When I finished Anna Burns’ Milkman in January, my first book of 2019, I was honestly nervous that nothing else I read this year would be as good. Slight relief has come (and so soon), in the way of Karen Thompson Walker's The Dreamers. While it has not dethroned, Milkman as my favorite book the this still very short year, The Dreamers was, in its own right, nothing short of amazing. Emily St. John Mandel, the genius writer behind Station Eleven said of The Dreamers, “This book is stunning.”
And she is right. A thousand times over.
The Dreamers takes place in a California college town as a disturbing sickness, one that causes sufferers to fall into deep, undisturbable sleep. It starts in a freshman dorm, and then, like the germs we don't think about, it spreads. Quietly at first, as no one really sees or understands what's going on. But, as the days pass, and the number of infected people fall asleep and fail to wake, the town, and then the country, sound the alarm.
Walker tells the story, or rather the story tells itself, because that's how real this novel feels. Every word seemed so carefully chosen that I lost count of the amount of times that I stopped reading and simply marveled at the language on the page. Lyrical. Stunning. Hauntingly beautiful. I could go on, but I think the point has been made: the prose in this book is almost unreal.
As she points out in her acknowledgements, and in post-published interviews, Walker said she did a good amount of research regarding sleep, viruses, and dreams. It shows. The progression of the contagion as it spreads through the town is not only believable in the sense that fiction suspends disbelief, but believable in the sense that it felt real. Authentic. Like I was standing there watching ambulances scream by or Humvees drive down neighborhood streets following the establishment of a quarantine.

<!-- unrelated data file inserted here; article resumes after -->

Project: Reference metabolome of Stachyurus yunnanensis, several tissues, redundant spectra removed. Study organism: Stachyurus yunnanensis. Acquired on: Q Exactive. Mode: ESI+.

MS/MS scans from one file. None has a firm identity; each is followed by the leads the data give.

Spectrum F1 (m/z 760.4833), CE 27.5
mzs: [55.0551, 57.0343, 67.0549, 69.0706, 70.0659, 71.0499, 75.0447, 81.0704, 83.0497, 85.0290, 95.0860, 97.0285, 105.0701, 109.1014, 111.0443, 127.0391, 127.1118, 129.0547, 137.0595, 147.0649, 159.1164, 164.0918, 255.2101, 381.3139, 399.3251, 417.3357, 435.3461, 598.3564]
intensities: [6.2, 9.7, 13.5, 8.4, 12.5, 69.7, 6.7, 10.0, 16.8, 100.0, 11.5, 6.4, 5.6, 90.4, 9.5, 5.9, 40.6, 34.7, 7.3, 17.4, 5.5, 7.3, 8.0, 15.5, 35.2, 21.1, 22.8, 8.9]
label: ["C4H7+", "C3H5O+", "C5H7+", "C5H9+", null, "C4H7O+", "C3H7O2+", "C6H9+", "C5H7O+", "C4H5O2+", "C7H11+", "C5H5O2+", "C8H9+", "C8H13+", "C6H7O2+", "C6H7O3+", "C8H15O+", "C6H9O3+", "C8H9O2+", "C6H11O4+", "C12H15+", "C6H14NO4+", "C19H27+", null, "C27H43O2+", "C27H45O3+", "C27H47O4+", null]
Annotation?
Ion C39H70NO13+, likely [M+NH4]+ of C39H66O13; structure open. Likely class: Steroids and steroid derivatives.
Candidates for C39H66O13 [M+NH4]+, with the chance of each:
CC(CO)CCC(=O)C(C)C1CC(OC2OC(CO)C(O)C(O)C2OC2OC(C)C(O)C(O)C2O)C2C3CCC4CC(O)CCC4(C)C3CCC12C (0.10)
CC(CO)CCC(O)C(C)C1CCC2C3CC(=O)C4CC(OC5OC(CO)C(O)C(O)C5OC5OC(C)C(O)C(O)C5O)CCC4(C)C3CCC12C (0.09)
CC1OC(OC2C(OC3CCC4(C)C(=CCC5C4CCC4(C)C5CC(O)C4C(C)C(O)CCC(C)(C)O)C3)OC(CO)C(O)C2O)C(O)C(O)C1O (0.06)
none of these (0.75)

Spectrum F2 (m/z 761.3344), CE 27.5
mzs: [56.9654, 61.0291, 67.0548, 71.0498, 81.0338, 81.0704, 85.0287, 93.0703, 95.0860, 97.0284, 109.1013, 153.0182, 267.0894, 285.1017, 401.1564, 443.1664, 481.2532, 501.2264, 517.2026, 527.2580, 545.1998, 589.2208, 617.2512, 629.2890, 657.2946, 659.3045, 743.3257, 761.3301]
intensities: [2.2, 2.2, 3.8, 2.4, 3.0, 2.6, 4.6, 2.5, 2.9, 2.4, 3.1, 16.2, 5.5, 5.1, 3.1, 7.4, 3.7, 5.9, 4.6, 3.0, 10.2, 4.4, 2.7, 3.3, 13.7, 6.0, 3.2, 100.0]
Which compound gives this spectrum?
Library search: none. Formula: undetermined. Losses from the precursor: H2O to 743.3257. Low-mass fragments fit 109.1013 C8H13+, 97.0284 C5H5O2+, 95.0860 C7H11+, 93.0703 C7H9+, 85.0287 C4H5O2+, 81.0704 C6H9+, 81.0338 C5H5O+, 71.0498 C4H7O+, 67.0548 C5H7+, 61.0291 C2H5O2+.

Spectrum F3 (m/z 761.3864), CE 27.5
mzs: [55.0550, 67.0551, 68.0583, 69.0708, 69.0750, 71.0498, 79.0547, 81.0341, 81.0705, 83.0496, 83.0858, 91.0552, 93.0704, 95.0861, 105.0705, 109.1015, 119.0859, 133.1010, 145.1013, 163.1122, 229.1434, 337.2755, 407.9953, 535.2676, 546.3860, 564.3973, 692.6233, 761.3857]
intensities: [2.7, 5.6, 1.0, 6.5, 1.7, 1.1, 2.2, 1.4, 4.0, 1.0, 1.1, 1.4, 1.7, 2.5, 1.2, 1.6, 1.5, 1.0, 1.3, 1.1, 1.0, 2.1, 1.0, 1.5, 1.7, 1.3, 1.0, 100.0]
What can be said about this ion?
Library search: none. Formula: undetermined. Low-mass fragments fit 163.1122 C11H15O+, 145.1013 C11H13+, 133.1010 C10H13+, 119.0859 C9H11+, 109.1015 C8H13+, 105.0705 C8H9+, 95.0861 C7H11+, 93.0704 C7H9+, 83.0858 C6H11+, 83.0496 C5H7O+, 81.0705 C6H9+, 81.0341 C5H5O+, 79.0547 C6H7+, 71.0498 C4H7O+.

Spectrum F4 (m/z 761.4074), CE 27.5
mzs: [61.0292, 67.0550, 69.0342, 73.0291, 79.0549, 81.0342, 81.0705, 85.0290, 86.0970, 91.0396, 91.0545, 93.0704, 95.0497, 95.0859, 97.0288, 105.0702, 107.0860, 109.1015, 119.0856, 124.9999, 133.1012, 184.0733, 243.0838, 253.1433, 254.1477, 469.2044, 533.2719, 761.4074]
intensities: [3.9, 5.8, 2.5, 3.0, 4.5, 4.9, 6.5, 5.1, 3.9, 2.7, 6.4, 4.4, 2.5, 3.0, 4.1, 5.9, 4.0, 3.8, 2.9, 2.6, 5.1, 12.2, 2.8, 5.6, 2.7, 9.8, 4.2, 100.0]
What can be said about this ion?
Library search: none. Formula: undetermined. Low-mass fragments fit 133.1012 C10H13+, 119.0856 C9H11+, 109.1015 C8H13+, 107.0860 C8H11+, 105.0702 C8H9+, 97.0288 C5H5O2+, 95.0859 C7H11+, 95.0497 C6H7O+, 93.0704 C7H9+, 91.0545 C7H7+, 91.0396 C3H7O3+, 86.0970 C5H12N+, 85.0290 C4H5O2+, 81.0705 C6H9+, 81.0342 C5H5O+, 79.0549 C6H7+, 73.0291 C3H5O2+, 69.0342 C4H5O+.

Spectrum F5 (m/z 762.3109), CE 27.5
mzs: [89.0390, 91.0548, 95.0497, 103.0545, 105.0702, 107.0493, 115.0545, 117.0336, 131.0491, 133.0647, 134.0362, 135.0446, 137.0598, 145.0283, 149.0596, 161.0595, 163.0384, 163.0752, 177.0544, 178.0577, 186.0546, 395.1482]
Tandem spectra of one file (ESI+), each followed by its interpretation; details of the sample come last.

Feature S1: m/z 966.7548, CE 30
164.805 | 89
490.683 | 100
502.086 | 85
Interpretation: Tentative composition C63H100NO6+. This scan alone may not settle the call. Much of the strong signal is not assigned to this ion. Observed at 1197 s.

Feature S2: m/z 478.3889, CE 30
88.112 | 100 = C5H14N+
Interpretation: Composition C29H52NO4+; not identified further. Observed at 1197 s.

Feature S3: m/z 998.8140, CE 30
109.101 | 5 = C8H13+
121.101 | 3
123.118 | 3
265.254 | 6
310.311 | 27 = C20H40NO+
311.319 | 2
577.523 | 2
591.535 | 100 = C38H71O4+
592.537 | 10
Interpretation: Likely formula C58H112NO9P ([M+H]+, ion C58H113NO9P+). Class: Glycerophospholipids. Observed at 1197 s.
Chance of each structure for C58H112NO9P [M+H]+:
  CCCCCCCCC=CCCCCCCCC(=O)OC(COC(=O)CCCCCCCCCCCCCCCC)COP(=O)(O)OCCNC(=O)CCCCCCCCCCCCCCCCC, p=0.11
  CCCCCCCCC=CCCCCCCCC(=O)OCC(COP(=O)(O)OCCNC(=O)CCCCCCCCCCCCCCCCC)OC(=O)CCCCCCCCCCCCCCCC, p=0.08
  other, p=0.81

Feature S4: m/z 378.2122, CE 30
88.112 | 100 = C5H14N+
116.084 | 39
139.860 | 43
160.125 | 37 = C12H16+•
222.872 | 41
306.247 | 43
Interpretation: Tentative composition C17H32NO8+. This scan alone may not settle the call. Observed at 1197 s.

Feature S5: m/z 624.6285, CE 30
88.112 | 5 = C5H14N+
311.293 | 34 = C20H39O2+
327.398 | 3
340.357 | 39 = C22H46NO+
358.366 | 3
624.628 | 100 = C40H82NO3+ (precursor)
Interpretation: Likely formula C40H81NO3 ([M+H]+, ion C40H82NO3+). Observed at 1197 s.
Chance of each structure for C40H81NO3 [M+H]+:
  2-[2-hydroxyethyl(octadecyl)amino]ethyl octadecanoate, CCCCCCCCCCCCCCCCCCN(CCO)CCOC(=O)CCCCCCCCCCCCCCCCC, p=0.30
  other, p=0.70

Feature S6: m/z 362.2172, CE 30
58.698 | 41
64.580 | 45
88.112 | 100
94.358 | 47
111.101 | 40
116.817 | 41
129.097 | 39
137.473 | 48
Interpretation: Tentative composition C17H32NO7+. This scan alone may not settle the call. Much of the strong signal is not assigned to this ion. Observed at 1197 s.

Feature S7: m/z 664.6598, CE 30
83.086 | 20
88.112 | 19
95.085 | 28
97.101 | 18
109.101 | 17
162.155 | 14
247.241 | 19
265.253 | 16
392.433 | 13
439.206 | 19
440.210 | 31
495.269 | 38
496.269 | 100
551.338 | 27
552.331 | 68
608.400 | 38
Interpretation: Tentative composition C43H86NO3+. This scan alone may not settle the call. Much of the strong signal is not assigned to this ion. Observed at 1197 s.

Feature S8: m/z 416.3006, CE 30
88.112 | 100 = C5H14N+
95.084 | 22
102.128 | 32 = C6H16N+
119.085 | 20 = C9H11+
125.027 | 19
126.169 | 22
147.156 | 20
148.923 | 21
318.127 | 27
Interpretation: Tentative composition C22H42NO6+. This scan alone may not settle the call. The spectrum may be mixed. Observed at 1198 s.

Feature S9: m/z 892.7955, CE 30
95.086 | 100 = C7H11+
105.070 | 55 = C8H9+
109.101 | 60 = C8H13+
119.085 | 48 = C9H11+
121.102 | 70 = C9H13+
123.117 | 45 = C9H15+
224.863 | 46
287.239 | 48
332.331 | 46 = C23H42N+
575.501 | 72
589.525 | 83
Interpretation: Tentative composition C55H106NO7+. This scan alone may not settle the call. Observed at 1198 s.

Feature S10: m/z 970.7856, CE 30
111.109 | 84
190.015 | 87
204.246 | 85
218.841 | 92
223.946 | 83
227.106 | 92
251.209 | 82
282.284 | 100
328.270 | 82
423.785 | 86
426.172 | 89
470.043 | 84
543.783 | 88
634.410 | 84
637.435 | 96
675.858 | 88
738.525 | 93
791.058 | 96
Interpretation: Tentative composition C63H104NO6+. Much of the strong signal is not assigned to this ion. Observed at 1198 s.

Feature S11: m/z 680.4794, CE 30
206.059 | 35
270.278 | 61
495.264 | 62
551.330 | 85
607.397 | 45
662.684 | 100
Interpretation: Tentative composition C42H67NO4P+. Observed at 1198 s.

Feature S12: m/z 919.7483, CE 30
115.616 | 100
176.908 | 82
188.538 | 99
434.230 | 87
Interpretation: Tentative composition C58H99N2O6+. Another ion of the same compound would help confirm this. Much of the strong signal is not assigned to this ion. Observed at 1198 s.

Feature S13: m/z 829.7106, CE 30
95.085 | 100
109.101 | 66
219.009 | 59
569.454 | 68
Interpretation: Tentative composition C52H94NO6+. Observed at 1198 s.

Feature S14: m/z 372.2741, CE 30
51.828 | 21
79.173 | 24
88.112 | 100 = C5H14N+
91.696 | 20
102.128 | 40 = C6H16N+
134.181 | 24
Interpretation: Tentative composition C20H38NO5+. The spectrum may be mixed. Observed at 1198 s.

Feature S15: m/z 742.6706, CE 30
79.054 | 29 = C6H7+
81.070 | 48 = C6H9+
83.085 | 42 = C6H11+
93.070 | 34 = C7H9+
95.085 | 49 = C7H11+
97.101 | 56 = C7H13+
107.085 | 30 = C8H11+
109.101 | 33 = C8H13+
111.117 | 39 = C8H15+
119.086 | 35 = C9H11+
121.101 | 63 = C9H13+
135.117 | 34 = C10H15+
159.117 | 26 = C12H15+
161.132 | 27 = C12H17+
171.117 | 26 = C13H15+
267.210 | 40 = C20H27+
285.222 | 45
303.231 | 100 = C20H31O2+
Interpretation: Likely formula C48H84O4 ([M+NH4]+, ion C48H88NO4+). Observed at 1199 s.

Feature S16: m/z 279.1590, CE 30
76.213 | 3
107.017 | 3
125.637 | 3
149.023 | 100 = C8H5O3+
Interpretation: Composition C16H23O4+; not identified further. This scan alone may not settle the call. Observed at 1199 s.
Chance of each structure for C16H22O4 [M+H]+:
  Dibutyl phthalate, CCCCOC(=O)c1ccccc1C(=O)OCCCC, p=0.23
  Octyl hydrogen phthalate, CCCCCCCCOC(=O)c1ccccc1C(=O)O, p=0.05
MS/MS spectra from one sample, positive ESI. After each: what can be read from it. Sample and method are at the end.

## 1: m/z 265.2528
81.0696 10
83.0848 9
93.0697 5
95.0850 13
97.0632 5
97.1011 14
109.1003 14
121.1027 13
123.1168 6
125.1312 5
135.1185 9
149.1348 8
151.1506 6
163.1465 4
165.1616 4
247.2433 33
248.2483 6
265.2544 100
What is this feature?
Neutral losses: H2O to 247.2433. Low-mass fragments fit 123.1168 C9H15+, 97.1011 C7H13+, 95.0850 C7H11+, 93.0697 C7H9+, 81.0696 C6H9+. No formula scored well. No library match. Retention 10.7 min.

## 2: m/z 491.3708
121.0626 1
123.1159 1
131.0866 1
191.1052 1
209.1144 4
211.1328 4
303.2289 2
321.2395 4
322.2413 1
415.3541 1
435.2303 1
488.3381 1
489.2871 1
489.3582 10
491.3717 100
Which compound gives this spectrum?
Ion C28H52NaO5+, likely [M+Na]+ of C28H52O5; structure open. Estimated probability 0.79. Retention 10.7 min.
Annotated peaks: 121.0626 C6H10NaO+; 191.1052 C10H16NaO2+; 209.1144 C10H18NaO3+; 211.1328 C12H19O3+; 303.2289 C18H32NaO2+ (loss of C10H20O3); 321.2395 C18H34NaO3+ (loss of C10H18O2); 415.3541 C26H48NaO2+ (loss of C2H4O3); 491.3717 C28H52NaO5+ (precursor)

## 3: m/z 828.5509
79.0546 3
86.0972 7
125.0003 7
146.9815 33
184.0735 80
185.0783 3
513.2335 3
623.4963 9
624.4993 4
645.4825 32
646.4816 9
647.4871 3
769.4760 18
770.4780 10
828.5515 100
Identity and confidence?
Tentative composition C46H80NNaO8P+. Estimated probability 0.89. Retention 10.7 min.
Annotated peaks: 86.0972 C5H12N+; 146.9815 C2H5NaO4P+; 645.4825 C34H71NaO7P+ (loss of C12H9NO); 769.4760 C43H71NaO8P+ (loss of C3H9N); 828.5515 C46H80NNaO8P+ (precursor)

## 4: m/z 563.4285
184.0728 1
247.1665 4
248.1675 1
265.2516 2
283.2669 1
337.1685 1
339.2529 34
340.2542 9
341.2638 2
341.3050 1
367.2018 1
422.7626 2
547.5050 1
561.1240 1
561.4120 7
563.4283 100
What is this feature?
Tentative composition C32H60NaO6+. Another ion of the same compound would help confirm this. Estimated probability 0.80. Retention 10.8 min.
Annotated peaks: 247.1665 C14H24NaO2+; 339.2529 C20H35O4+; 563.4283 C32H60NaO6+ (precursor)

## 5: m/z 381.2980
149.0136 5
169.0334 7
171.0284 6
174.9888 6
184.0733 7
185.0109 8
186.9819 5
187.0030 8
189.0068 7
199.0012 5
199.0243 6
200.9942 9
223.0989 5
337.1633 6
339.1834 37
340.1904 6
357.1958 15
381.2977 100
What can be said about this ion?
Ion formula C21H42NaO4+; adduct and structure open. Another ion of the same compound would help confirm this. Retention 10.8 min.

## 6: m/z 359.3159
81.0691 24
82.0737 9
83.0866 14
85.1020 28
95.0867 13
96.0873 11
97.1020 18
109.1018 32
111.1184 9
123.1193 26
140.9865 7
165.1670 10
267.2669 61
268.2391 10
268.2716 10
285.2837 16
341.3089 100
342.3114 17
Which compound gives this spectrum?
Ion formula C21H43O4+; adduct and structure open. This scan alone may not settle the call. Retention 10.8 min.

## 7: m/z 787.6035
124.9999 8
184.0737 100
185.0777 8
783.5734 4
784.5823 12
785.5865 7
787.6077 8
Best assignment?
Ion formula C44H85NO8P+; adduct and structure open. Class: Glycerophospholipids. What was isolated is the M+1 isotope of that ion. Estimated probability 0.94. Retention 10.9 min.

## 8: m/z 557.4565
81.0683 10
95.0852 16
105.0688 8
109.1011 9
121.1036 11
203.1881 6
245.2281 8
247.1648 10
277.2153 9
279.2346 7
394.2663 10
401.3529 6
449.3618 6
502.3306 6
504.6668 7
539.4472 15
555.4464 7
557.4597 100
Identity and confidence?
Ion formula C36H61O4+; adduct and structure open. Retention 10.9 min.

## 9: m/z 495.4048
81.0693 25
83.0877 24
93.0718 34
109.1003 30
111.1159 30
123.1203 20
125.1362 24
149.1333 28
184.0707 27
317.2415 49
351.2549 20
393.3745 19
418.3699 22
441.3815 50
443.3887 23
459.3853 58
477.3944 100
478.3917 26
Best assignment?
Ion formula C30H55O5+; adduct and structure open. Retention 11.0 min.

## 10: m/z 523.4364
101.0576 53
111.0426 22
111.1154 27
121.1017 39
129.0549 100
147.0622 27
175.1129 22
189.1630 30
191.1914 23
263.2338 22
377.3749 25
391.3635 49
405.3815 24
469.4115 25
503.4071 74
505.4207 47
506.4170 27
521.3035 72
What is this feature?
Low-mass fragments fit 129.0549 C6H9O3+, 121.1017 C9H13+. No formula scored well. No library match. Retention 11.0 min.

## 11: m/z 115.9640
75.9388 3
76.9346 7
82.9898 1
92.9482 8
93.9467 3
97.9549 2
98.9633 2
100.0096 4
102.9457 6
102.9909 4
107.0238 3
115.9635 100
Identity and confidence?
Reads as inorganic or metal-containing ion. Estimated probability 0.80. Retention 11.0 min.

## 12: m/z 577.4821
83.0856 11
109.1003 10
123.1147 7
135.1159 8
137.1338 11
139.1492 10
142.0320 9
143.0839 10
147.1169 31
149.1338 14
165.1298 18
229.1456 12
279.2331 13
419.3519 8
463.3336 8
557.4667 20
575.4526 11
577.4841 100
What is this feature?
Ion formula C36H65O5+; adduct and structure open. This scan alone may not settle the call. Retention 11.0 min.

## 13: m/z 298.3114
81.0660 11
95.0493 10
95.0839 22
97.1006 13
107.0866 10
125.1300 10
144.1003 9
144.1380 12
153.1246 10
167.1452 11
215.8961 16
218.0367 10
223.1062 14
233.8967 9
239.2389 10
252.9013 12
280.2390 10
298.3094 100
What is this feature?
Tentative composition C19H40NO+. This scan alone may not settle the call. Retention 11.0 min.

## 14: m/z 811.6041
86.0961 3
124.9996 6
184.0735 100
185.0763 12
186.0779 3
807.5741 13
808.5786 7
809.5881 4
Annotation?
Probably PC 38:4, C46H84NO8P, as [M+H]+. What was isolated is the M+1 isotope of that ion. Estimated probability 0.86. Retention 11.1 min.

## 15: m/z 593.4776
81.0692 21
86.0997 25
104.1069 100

“Maybe they dream of the lost and the departed, the once known and the dead. They dream of lovers, certainly, the real and the imagined, that girl at the bar, that boy they used to know.”
I would be hard pressed to find something about The Dreamers that I didn't like. The pacing moved at a consistent rate, one that kept the pages turning and the desire to read still burning. The perspectives, each one different and individualized, were believable and enjoyable to read. And, one other impressive feat: the subtlety behind some of the more unfortunate parts of the story. Walker left a lot of the gruesomeness and awkwardness to our imagination, giving just enough detail for the reader to understand the situation, and imagine how bad it could be on their own. Well done.
I'll be honest, the first thing that caught me about The Dreamers was the cover. We're all told to not judge books by their covers, but let's face it, we do. And this instance of doing so proved positive, so there's always that. Now, onto the next one!